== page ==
Diane C. Pontious   Hi all. I just wanted to thank everyone for their great responses. I am learning so much here it's great!!
Thanks Again!!!!
Diane/CT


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12/19/2007 11:58:51 AM

 
Marvin Swetzer   I keep seeing the word quality. If you want quality forget about digital and use film and not the itty-bitty 35mm.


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12/19/2007 2:43:01 PM

 
William Schuette
BetterPhoto Member Since: 9/8/2006
  Marc, think of color profiles as a set of instructions to a device on how it is to interpret the color data, Each profile may result in a slightly different rendering of the colors. The most significant consideration though is the width of the color gamut (or total range of the colors that can be expressed) and how the profile deals with out of gamut colors. sRGB was a profile specifically develped for the internet and has the narrowest gamut. But since this is what the internet uses, you generally want pictures you upload to be in the sRGB profile or you can get some distortions when the site you post to attempts to compress a larger gamut profile such as Adobe RGB into a smaller gamut space. Often I see a distinct loss of contrast and saturation in this situation. I shoot in Nikon Adobe RGB because I want the largest gamut in the digital file. This really has little to do with the finished photo since it will either be uploaded in sRGB or printed and printers have a smaller gamut than Adobe RGB. The real advantage is the same as using the raw format - that you can make more aggressive adjustments without creating unusual artifacts. As an example, if I have a bright pink flower shot in sRGB profile and attempt to increase the saturation it is very easy for me to push the color out of the gamut and get a very artificial shiny color. However, if I shot in Adobe RGB, I have more gamut to work with and and less chance of creating that result. Once I get the picture how I want it, I save the original and make copies converting to sRGB if it will be a web pic or converting to the appropriate printing profile if I intend to make a print. After converting the profile, I carefully check the results to see whether it has changed anything and make adjustments as necessary. typically, a curves or saturation adjustment is all that is needed.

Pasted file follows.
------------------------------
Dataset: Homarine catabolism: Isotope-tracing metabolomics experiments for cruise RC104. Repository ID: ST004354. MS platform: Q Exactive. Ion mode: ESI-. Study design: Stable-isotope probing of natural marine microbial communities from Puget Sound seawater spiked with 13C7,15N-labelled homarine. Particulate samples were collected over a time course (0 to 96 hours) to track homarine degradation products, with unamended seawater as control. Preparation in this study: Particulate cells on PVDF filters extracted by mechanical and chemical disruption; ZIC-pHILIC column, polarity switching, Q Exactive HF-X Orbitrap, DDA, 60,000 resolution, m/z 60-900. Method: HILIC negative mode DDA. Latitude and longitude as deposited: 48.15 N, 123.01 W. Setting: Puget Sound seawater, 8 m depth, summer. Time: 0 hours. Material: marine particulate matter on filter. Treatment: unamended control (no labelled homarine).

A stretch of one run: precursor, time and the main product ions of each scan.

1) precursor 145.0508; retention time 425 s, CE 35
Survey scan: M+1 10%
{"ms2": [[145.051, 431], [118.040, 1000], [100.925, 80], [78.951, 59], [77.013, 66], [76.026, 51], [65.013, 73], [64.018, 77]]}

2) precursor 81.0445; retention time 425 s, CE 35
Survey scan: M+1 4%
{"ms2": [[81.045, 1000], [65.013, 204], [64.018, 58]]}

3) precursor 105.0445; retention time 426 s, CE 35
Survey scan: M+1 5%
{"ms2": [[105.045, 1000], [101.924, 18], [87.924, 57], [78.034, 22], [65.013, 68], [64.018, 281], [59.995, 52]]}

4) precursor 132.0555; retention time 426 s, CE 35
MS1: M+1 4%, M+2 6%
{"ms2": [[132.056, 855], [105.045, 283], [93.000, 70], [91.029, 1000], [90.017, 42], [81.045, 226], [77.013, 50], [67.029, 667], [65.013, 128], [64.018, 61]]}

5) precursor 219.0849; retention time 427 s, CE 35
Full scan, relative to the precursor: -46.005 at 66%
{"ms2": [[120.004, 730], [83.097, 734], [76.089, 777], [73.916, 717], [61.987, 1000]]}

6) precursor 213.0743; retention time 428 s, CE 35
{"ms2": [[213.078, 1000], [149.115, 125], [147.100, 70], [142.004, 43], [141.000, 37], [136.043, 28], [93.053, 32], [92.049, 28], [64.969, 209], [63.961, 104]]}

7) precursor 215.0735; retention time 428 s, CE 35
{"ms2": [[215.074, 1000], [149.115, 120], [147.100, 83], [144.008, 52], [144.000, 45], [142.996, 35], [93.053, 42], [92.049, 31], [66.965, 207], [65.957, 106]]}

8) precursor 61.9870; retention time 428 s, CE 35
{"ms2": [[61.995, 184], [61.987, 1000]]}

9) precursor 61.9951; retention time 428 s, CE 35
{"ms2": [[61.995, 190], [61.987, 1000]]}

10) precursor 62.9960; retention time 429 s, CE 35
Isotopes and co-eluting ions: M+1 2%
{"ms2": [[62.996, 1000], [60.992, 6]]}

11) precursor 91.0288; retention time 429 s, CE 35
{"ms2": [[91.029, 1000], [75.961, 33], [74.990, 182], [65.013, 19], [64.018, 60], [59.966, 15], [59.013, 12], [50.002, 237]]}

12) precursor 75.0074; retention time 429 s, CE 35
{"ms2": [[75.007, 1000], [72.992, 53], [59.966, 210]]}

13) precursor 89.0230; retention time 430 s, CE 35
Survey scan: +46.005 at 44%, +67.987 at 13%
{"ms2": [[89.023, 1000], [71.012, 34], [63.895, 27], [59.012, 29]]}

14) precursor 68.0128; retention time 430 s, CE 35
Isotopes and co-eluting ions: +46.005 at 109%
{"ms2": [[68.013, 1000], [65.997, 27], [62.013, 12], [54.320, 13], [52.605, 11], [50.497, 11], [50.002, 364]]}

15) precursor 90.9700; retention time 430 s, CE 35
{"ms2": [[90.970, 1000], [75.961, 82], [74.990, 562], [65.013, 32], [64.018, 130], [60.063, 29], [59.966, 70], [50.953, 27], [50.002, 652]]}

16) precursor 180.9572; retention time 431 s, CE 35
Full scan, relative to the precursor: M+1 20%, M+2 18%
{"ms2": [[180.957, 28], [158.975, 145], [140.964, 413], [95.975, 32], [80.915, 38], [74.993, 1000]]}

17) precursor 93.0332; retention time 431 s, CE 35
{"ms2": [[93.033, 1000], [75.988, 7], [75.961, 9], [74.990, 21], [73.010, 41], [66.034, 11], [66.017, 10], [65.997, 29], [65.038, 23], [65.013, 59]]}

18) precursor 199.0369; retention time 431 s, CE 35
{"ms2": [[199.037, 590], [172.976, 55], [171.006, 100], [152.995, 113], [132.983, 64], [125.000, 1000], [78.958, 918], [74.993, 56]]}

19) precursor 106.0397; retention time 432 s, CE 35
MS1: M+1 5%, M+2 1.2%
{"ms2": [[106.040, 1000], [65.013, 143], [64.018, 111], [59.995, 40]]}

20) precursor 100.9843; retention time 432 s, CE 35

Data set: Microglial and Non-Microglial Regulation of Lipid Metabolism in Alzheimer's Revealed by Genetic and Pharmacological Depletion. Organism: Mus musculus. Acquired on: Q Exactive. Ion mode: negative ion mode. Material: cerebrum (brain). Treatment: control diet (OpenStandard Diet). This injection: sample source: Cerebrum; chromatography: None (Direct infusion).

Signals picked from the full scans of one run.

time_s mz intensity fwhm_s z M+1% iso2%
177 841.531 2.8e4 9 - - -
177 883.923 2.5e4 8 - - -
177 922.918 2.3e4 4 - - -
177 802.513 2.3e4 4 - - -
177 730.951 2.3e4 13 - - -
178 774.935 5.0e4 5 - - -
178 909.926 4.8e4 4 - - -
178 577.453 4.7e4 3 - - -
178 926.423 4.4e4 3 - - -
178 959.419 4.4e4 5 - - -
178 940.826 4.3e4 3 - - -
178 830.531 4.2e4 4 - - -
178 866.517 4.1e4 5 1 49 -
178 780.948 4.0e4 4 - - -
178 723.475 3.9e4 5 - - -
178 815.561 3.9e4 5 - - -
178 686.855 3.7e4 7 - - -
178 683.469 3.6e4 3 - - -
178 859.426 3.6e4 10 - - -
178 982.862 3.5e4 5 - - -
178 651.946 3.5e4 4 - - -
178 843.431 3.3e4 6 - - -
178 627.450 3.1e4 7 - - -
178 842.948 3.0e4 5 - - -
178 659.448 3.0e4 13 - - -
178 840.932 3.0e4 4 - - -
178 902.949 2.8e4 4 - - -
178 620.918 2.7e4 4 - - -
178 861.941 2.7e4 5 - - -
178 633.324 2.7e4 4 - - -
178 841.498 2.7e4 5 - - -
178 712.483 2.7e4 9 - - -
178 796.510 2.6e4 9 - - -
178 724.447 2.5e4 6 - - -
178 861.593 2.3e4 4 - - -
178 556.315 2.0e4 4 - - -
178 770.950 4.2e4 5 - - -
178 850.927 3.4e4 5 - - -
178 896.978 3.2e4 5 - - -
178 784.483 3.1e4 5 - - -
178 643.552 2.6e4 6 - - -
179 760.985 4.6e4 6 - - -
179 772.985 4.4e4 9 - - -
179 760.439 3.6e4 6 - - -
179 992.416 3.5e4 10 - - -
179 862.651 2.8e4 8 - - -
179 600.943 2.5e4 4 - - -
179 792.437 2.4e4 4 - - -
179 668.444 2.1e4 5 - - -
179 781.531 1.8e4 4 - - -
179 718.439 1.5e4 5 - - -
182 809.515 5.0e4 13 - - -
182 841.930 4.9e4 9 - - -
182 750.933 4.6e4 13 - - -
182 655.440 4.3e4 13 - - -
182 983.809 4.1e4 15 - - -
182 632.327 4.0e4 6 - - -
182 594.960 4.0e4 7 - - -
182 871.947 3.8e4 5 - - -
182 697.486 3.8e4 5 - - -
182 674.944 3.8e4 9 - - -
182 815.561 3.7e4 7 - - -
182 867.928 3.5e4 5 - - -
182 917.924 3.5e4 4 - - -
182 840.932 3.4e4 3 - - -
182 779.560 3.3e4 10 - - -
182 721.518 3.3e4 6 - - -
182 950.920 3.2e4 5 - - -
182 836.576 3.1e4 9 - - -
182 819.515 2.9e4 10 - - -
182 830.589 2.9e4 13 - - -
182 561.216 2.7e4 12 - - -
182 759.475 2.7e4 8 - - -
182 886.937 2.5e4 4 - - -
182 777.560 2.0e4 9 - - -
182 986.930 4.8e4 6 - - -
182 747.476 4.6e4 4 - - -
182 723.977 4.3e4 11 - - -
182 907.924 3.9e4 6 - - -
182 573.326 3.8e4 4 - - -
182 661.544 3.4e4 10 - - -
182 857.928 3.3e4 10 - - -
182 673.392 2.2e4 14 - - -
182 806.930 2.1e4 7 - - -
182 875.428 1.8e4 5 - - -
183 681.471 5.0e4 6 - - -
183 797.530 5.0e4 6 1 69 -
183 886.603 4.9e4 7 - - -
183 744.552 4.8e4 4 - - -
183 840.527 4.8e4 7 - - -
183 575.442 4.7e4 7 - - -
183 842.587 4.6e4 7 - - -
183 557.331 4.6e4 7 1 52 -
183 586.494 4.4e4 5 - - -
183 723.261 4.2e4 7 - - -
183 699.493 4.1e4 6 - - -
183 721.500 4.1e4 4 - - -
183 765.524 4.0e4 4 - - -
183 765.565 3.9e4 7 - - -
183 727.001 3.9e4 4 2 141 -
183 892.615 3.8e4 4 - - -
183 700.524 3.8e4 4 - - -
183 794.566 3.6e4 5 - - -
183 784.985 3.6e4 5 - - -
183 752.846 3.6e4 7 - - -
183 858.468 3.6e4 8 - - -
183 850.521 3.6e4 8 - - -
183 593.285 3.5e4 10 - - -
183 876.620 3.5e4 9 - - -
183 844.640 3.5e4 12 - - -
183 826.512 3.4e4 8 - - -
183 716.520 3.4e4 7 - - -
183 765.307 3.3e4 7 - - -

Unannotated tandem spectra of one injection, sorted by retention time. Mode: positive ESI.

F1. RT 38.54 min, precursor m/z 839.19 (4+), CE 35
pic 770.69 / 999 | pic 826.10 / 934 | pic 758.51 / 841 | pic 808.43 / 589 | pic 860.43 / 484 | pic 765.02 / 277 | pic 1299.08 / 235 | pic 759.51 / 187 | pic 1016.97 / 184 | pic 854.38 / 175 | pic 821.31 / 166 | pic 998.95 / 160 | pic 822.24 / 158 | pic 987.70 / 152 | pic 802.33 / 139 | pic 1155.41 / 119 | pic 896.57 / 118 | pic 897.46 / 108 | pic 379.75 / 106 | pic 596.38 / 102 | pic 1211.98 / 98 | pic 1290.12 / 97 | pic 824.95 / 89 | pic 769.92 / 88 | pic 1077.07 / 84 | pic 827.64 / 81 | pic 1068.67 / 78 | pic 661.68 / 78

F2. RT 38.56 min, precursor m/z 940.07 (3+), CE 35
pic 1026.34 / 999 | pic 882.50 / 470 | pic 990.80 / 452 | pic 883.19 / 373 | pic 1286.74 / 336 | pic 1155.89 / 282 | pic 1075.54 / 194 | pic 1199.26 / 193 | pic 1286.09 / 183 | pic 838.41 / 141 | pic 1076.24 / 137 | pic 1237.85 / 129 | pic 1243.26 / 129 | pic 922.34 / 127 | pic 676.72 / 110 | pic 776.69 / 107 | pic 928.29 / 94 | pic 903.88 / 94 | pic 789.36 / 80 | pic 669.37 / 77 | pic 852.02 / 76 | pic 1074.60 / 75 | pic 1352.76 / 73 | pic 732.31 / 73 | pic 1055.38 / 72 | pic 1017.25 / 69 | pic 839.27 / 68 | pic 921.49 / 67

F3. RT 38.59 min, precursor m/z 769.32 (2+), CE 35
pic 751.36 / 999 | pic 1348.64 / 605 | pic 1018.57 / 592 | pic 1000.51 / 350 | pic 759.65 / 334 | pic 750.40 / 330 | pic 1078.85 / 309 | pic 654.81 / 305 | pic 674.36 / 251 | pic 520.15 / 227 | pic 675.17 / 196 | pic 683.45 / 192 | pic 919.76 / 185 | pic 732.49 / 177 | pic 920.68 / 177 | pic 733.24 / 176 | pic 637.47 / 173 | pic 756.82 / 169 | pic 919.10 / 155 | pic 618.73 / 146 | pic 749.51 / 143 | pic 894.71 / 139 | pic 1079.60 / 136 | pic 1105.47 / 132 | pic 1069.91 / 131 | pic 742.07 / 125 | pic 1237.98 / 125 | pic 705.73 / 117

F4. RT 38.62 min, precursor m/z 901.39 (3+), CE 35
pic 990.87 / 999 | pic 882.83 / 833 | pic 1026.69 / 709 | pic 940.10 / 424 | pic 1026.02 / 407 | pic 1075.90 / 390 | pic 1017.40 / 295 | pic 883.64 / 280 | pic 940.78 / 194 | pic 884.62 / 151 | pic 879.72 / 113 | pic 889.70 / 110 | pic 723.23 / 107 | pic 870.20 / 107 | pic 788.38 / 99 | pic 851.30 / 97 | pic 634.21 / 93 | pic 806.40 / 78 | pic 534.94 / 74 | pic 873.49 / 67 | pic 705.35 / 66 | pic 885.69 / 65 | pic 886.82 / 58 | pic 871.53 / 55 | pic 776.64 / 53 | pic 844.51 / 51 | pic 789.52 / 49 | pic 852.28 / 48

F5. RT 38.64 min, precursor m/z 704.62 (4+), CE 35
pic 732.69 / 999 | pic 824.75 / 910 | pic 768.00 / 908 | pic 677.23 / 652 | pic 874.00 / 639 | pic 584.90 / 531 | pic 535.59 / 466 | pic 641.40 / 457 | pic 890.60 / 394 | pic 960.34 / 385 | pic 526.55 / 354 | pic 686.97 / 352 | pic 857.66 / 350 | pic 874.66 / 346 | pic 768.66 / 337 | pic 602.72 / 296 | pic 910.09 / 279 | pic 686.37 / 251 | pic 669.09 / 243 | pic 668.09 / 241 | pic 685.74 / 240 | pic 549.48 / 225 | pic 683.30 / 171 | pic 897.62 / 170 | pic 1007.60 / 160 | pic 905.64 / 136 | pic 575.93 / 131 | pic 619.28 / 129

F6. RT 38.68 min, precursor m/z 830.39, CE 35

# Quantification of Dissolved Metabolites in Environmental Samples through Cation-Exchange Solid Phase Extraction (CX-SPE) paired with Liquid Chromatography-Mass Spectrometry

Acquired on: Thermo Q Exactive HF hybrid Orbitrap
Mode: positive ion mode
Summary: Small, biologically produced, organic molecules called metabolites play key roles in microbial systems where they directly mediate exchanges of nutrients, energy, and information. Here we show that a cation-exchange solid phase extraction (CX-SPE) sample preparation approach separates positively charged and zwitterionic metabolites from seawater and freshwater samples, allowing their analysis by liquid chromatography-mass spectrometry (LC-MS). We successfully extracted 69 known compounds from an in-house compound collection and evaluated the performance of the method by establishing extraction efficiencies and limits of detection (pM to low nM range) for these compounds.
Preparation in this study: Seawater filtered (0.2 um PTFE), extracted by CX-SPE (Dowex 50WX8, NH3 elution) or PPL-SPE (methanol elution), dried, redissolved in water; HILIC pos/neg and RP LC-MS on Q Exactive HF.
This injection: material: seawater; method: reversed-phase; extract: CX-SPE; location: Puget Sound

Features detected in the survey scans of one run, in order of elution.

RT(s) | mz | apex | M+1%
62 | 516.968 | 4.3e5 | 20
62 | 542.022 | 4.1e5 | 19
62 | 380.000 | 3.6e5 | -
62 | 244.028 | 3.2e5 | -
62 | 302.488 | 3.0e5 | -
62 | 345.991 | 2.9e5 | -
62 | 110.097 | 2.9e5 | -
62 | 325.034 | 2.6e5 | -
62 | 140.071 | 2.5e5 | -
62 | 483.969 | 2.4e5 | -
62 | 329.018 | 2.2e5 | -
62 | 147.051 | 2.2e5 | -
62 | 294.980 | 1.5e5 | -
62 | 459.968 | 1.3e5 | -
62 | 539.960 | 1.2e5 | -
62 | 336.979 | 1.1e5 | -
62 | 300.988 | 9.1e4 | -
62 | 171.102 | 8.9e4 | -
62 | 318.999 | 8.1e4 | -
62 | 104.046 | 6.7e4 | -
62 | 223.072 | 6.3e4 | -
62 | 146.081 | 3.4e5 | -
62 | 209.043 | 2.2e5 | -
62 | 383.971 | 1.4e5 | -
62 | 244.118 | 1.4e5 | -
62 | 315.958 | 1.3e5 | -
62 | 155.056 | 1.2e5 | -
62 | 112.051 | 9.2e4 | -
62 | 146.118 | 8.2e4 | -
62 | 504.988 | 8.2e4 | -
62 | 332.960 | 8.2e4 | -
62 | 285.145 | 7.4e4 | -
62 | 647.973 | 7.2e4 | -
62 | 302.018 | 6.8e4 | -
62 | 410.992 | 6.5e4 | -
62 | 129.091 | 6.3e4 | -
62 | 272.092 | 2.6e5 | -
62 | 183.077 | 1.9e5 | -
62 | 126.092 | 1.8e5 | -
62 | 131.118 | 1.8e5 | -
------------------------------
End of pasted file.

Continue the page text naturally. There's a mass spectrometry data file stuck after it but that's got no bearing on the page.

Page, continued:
Remember, all of these things we are talking about relate to the ability to have greater control in post processing. If your commercial activities do not allow you the time to make adjustments on every picture then jpeg with appropriate in camera settings may be your best bet.

Bill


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12/19/2007 3:27:58 PM

 
Marc D. Bell   Bill,
Thank you for your information. It was very helpful. I appreciate you taking the time to respond to my e-mail.

Marc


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12/19/2007 3:48:48 PM

 
Ken Henry   True. sRGB is very difficult to saturate up to match the quality of RGB colors. I get better results by adjusting the sat settings at my printer and the print matched the RGB print. So I use RGB only.

I "Save As" my JPEG's into TIFF. Do any editing and then resave back to JPEG at large file 11 or 12 index.

I thought of RAW, but who's going to know your print is in RAW or JPEG?

Besides, less PS post work is more free time to take pictures and I doubt the client is going to pay me for all my post processing time. Unless I do artistic photos for sale.

Concerned about large file sizes? I use external hardrives for all my Photos. and they are probably about a 10th less in cost than a trunk full of CD's or DVD's.

Less Is More.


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12/29/2007 10:18:44 AM